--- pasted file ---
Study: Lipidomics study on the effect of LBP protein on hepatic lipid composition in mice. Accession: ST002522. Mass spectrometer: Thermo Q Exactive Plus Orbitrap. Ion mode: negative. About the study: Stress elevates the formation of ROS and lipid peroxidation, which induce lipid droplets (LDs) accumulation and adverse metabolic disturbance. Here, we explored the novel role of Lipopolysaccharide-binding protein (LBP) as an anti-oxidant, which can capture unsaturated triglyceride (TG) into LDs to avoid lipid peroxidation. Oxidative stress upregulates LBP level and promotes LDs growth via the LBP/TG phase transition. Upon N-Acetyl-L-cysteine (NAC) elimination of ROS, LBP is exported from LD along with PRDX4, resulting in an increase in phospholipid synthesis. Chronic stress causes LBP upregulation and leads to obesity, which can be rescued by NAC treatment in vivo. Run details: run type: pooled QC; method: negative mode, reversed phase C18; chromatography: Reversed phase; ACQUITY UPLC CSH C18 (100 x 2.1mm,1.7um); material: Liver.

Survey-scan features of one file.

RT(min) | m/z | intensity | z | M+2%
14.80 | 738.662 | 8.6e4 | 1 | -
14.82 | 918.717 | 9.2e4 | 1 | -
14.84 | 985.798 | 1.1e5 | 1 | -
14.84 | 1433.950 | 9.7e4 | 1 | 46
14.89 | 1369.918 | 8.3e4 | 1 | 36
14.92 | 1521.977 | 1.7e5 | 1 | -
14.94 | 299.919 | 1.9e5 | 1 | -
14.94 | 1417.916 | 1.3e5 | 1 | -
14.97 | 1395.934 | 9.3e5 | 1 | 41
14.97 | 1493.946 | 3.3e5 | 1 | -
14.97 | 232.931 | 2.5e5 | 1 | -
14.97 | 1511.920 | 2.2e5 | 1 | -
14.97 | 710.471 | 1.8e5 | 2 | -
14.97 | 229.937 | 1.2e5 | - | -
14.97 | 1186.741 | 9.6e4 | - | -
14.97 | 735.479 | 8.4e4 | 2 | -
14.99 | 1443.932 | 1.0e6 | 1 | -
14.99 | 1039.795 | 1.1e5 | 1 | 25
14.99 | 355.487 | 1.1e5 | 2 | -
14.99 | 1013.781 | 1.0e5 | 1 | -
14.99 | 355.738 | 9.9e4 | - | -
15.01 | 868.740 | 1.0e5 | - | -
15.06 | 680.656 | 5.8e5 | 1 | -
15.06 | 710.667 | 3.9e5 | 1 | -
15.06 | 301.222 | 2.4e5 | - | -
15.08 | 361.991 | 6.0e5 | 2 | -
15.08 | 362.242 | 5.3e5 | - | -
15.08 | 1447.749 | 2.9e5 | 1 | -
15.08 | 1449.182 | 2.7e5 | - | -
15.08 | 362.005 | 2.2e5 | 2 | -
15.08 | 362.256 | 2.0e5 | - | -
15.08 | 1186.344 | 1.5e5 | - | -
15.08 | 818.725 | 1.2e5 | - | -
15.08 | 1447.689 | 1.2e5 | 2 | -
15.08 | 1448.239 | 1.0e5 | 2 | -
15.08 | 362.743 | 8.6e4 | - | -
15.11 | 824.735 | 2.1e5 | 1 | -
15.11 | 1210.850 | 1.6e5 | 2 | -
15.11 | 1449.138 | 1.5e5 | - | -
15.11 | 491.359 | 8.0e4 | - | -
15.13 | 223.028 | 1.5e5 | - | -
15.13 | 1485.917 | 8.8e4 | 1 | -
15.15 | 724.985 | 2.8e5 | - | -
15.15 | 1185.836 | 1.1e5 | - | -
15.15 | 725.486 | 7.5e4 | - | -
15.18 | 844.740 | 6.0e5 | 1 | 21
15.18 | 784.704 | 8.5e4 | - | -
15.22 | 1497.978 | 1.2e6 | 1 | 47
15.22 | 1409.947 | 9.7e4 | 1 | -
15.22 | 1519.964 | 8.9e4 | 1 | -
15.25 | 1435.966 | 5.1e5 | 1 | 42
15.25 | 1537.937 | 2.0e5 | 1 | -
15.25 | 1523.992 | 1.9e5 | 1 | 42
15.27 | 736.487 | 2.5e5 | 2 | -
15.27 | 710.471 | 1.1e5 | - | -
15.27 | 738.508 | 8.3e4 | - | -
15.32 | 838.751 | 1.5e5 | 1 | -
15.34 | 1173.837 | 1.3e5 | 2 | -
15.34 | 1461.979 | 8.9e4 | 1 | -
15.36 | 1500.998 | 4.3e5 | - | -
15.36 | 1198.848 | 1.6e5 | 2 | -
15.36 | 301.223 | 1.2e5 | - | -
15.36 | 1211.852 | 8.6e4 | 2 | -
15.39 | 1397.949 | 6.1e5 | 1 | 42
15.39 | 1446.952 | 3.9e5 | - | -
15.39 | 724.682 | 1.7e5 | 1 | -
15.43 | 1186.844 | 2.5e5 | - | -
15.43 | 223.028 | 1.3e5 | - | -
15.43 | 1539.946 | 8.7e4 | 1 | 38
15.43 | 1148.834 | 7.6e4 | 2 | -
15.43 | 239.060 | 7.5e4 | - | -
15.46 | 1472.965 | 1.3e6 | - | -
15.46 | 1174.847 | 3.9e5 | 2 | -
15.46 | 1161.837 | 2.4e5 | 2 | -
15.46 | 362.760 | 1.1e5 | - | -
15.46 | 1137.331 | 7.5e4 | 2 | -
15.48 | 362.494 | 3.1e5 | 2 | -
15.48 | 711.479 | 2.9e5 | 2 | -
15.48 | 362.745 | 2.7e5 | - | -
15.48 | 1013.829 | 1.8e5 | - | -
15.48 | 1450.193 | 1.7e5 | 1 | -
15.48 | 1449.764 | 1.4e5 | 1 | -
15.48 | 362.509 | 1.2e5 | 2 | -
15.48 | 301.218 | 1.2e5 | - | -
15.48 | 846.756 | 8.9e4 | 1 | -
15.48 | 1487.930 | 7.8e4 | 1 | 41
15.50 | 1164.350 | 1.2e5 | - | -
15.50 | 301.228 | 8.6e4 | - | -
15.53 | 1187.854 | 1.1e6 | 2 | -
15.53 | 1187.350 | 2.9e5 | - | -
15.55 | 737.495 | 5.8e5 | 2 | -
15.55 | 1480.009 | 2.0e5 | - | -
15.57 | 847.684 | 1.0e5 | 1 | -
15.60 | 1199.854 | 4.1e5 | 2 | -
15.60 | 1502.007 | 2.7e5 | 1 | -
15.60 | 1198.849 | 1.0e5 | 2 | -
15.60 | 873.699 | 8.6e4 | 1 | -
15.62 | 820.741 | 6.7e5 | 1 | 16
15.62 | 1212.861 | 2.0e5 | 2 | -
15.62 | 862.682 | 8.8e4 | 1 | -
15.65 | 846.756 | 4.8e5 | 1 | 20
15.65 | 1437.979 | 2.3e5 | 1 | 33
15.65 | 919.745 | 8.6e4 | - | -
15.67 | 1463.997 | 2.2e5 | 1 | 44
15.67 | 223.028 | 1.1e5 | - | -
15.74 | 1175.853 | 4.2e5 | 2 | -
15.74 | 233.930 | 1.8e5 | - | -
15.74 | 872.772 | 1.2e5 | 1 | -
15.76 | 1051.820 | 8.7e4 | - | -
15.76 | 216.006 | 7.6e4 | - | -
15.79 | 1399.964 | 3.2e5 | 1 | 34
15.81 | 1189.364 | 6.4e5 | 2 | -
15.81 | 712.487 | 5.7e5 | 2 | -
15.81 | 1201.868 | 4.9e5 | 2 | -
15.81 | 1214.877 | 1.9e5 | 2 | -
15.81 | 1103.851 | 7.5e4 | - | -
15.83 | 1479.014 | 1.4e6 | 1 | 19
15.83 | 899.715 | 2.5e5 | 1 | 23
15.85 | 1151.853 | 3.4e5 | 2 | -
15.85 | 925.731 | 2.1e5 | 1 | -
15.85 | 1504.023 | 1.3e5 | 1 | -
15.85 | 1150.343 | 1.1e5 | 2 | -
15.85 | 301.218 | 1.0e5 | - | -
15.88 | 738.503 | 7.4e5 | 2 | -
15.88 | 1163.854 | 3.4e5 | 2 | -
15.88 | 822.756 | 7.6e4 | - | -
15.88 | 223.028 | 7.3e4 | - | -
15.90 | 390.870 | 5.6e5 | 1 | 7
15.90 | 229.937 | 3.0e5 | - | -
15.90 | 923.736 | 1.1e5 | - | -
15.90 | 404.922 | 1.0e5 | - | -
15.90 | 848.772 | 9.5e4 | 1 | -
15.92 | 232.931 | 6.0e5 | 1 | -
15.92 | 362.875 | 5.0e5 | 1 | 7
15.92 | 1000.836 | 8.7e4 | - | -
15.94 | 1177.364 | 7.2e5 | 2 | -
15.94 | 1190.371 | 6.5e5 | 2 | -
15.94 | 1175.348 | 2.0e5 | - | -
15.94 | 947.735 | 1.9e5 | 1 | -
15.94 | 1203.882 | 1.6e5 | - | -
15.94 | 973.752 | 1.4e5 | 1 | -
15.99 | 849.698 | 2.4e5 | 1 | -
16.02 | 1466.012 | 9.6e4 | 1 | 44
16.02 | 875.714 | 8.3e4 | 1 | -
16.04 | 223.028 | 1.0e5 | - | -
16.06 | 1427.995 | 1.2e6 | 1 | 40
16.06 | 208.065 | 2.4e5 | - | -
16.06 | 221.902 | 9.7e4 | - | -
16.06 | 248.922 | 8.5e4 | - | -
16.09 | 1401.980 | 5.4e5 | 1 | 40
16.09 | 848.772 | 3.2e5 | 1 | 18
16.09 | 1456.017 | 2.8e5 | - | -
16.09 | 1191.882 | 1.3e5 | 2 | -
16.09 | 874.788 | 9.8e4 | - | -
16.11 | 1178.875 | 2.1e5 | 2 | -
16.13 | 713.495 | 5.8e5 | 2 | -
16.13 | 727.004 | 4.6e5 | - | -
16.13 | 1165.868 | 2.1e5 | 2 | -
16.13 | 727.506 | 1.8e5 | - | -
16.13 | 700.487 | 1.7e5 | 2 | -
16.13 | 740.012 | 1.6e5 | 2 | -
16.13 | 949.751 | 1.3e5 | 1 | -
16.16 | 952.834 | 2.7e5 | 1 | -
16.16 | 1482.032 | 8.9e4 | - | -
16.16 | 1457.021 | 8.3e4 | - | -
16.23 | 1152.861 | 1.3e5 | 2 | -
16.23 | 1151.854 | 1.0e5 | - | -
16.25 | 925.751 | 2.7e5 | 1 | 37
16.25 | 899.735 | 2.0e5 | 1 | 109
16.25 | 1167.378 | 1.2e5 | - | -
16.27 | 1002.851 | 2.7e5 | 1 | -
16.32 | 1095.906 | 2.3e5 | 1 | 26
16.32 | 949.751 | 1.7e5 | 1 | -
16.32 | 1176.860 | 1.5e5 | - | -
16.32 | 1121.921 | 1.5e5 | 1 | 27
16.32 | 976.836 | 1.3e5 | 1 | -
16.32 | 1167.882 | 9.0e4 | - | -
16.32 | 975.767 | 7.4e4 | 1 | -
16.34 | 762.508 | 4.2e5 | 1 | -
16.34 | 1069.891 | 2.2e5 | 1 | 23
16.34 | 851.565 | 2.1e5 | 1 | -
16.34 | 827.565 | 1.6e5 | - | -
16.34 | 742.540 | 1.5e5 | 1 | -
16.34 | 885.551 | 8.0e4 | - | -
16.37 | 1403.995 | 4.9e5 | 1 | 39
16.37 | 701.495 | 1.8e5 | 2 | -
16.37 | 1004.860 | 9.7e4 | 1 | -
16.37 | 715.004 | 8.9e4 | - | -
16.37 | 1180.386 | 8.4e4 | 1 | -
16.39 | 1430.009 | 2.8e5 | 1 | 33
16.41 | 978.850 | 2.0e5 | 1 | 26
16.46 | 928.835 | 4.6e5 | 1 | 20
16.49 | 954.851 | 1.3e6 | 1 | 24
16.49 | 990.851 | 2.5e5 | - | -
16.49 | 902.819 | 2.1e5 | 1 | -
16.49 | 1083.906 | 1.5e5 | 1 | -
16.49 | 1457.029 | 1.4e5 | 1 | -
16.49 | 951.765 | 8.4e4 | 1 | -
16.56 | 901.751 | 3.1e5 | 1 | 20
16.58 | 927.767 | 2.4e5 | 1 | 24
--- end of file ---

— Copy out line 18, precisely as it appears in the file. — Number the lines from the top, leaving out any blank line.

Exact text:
14.97 | 1186.741 | 9.6e4 | - | -